2018Edit

RecordsEdit

Most capped playersEdit

 
Wesley Sneijder is the most capped player in the history of Netherlands with 134 caps.
  Highlighted names denote a player still playing or available for selection.
# Player National career Matches Goals Minutes Total career
1. Wesley Sneijder 2003–2018 134 31 9,811 2002–0000
2. Edwin van der Sar 1995–2008 130 0 11,463 1990–2011
3. Frank de Boer 1990–2004 112 13 9,271 1988–2005
4. Rafael van der Vaart 2001–2013 109 25 6,938 2000–0000
5. Giovanni van Bronckhorst 1996–2010 106 6 8,215 1993–2010
6. Dirk Kuyt 2004–2014 104 24 6,875 1998–2017
7. Robin van Persie 2005–0000 102 50 7,317 2001–0000
8. Phillip Cocu 1996–2006 101 10 8,001 1988–2006
9. Arjen Robben 2003–2017 96 37 7,394 2000–0000
10. John Heitinga 2004–2013 87 7 7,031 2001–2016

Last updated: 6 September 2018
Source: voetbalstats.nl (in Dutch)

Top goalscorersEdit

 
Striker Robin van Persie is the top scorer in the history of Netherlands with 50 goals.
  Highlighted names denote a player still playing or available for selection.
# Player National career Goals Matches Average Minutes Total career
1. Robin van Persie 2005–0000 50 102 0.49 7,317 2001–0000
2. Klaas-Jan Huntelaar 2006–0000 42 76 0.55 4,339 2002–0000
3. Patrick Kluivert 1994–2004 40 79 0.51 5,816 1994–2008
4. Dennis Bergkamp 1990–2000 37 79 0.47 6,339 1986–2006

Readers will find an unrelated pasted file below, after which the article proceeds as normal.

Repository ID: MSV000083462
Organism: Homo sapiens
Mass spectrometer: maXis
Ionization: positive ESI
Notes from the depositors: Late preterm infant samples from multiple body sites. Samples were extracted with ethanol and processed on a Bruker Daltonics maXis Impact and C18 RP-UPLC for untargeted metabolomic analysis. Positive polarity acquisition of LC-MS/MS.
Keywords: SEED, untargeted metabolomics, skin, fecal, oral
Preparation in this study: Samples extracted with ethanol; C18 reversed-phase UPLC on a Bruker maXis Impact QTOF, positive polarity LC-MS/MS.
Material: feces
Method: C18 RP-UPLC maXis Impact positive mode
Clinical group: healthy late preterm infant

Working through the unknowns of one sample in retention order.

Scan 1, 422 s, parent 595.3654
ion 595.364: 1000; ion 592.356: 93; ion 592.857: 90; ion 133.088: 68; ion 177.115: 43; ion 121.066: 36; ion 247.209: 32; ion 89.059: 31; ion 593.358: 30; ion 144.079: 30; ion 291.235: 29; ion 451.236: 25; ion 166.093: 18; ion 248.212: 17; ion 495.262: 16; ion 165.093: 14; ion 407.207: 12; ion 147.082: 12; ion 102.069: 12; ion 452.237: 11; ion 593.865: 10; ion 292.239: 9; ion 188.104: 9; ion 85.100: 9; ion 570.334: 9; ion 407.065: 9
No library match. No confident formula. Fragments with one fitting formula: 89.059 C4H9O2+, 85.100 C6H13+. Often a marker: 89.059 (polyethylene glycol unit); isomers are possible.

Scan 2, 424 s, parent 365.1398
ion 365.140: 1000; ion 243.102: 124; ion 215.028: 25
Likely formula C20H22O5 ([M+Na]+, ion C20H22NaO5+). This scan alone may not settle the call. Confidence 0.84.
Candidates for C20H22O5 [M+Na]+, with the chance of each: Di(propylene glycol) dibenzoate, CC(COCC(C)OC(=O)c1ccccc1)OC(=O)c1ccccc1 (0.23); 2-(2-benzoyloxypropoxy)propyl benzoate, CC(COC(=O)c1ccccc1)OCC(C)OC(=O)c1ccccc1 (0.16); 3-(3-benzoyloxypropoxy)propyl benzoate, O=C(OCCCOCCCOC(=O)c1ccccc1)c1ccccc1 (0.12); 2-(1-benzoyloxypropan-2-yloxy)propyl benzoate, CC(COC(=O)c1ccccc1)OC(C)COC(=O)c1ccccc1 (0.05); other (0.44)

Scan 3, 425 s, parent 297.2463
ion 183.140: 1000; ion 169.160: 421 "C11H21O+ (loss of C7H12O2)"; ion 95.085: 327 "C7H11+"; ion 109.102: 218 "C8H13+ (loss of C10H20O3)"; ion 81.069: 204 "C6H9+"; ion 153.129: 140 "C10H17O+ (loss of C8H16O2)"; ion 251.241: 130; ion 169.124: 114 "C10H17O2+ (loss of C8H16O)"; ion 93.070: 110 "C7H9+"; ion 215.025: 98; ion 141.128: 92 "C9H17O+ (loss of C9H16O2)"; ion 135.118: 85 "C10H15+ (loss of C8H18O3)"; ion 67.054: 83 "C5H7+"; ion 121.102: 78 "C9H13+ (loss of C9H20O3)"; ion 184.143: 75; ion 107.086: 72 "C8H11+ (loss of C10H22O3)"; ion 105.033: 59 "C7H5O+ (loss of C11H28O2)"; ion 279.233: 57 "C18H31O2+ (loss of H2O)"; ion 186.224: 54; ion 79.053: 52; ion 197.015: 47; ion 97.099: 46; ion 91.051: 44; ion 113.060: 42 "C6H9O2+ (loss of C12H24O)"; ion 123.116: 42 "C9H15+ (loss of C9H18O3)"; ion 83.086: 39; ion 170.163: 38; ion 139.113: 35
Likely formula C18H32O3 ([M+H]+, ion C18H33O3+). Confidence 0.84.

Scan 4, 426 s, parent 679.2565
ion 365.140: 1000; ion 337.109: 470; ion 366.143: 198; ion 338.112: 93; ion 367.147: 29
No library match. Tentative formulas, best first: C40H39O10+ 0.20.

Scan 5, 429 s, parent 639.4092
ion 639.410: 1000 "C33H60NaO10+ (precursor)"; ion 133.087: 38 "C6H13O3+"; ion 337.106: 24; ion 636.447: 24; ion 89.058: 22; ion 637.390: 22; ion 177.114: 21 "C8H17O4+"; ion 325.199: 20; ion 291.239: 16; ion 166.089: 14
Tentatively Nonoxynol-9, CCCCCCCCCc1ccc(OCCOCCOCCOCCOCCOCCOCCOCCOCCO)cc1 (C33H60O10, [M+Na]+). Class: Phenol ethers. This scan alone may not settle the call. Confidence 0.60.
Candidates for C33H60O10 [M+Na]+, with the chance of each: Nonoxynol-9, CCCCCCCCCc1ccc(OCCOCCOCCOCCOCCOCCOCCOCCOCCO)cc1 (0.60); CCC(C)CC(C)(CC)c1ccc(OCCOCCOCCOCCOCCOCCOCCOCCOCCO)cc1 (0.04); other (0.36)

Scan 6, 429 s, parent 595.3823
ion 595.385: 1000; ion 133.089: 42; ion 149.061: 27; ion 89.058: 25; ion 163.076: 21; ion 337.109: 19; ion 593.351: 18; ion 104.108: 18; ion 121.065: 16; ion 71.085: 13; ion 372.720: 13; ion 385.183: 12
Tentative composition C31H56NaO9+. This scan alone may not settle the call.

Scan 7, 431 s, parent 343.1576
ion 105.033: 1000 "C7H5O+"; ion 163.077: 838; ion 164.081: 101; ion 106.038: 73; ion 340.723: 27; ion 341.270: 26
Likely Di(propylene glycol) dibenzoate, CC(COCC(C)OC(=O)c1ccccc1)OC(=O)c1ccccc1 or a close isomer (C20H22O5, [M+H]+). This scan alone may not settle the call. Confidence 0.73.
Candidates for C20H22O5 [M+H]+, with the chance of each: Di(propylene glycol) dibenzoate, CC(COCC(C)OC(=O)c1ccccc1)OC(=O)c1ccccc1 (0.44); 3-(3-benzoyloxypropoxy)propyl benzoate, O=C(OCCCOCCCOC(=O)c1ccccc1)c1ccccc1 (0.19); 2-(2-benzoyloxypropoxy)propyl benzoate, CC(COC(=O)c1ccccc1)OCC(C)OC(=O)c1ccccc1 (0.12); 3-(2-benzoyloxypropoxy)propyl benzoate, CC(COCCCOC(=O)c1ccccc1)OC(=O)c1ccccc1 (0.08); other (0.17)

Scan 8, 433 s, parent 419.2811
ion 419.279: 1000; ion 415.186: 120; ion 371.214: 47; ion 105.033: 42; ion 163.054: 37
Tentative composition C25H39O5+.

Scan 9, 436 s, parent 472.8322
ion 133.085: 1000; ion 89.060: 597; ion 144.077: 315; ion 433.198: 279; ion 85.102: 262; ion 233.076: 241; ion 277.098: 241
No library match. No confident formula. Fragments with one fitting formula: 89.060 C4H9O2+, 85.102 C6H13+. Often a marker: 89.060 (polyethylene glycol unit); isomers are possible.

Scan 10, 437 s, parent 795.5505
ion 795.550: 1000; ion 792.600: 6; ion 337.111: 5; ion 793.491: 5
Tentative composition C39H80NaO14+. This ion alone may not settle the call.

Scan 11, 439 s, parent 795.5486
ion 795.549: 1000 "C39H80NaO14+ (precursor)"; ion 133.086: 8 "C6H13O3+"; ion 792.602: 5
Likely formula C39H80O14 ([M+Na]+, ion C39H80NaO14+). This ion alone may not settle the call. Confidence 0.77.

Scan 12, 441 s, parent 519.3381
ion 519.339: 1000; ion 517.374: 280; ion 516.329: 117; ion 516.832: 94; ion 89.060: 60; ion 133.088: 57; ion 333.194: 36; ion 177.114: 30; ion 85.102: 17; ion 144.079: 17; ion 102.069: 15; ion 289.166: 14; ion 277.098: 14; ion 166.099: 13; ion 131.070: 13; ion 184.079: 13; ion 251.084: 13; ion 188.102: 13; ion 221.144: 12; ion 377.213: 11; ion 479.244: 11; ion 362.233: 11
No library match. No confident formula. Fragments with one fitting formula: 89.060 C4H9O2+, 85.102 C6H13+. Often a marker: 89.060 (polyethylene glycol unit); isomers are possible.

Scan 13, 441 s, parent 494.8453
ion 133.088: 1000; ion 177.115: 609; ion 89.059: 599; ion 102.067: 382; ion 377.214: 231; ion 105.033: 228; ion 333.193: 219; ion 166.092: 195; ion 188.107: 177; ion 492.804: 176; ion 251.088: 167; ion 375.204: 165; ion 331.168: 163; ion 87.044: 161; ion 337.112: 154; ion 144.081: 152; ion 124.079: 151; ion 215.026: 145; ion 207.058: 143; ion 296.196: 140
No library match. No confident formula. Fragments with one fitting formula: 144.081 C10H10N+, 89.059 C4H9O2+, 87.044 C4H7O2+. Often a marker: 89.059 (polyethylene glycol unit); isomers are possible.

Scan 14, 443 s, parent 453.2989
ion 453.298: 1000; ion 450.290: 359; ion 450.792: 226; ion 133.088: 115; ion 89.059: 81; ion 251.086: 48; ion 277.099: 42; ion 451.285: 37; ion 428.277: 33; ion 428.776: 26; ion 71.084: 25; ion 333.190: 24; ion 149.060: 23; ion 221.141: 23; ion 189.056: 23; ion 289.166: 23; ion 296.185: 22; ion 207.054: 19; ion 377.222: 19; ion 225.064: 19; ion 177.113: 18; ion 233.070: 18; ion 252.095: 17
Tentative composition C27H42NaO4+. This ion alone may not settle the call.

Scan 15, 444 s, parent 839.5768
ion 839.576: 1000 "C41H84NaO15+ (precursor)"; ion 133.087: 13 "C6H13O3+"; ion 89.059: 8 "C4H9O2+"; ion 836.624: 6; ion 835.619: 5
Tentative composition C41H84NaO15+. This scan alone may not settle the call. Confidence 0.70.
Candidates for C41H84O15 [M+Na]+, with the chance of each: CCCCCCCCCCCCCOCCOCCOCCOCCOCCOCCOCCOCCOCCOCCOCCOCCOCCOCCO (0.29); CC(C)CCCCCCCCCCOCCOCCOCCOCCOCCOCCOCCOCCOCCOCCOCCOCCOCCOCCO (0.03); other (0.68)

4. Arjen Robben 2003–2017 37 96 0.39 7,394 2000–2017
6. Faas Wilkes 1946–1961 35 38 0.92 3,450 1940–1964
6. Ruud van Nistelrooy 1998–2011 35 70 0.50 4,543 1993–2012
8. Abe Lenstra 1940–1959 33 47 0.70 4,260 1935–1963
8. Johan Cruyff 1966–1977 33 48 0.69 4,282 1964–1984
10. Wesley Sneijder 2003–2018 31 134 0.23 9,811 2002–2018

Last updated: 6 September 2018
Source: voetbalstats.nl (in Dutch)

Competitive recordEdit

FIFA World Cup recordEdit

Netherlands's FIFA World Cup record Qualification record
Host nation(s)
and year
Round Pos Pld W D* L GF GA Pld W D L GF GA
  1930 Did not enter Declined participation
  1934 Round 1 9th 1 0 0 1 2 3 2 2 0 0 9 4
  1938 14th 1 0 0 1 0 3 2 1 1 0 5 1
  1950 Did not enter Declined participation
  1954
  1958 Did not qualify 4 2 1 1 12 7
  1962 3 0 2 1 4 7
  1966 6 2 2 2 6 4
  1970 6 3 1 2 9 5
  1974 Runners-Up 2nd 7 5 1 1 15 3 6 4 2 0 24 2
  1978 Runners-Up 2nd 7 3 2 2 15 10 6 5 1 0 11 3
  1982 Did not qualify 8 4 1 3 11 7
  1986 8 4 1 3 13 7
  1990 Round of 16 15th 4 0 3 1 3 4 6 4 2 0 8 2
  1994 Quarter-finals 7th 5 3 0 2 8 6 10 6 3 1 29 9
  1998 Fourth Place 4th 7 3 3 1 13 7 8 6 1 1 26 4
    2002 Did not qualify 10 6 2 2 30 9
  2006 Round of 16 11th 4 2 1 1 3 2 12 10 2 0 27 3
  2010 Runners-Up 2nd 7 6 0 1 12 6 8 8 0 0 17 2
  2014 Third Place 3rd 7 5 2 0 15 4 10 9 1 0 34 5
  2018 Did not qualify 10 6 1 3 21 12
  2022 To be determined To be determined
      2026
Total Runners-Up 10/21 50 27 12 11 86 48 123 80 24 19 291 92

Summer OlympicsEdit

Host nation(s) / Year Result GP W D* L GS GA
  1908 Third Place 2 1 0 1 2 4
  1912 Third Place 4 3 0 1 17 8
  1920 Third Place 4 2 0 2 9 10
  1924 Fourth Place 5 2 1 2 11 7
  1928 Round 1 1 0 0 1 0 2
  1948 Round 1 2 1 0 1 6 5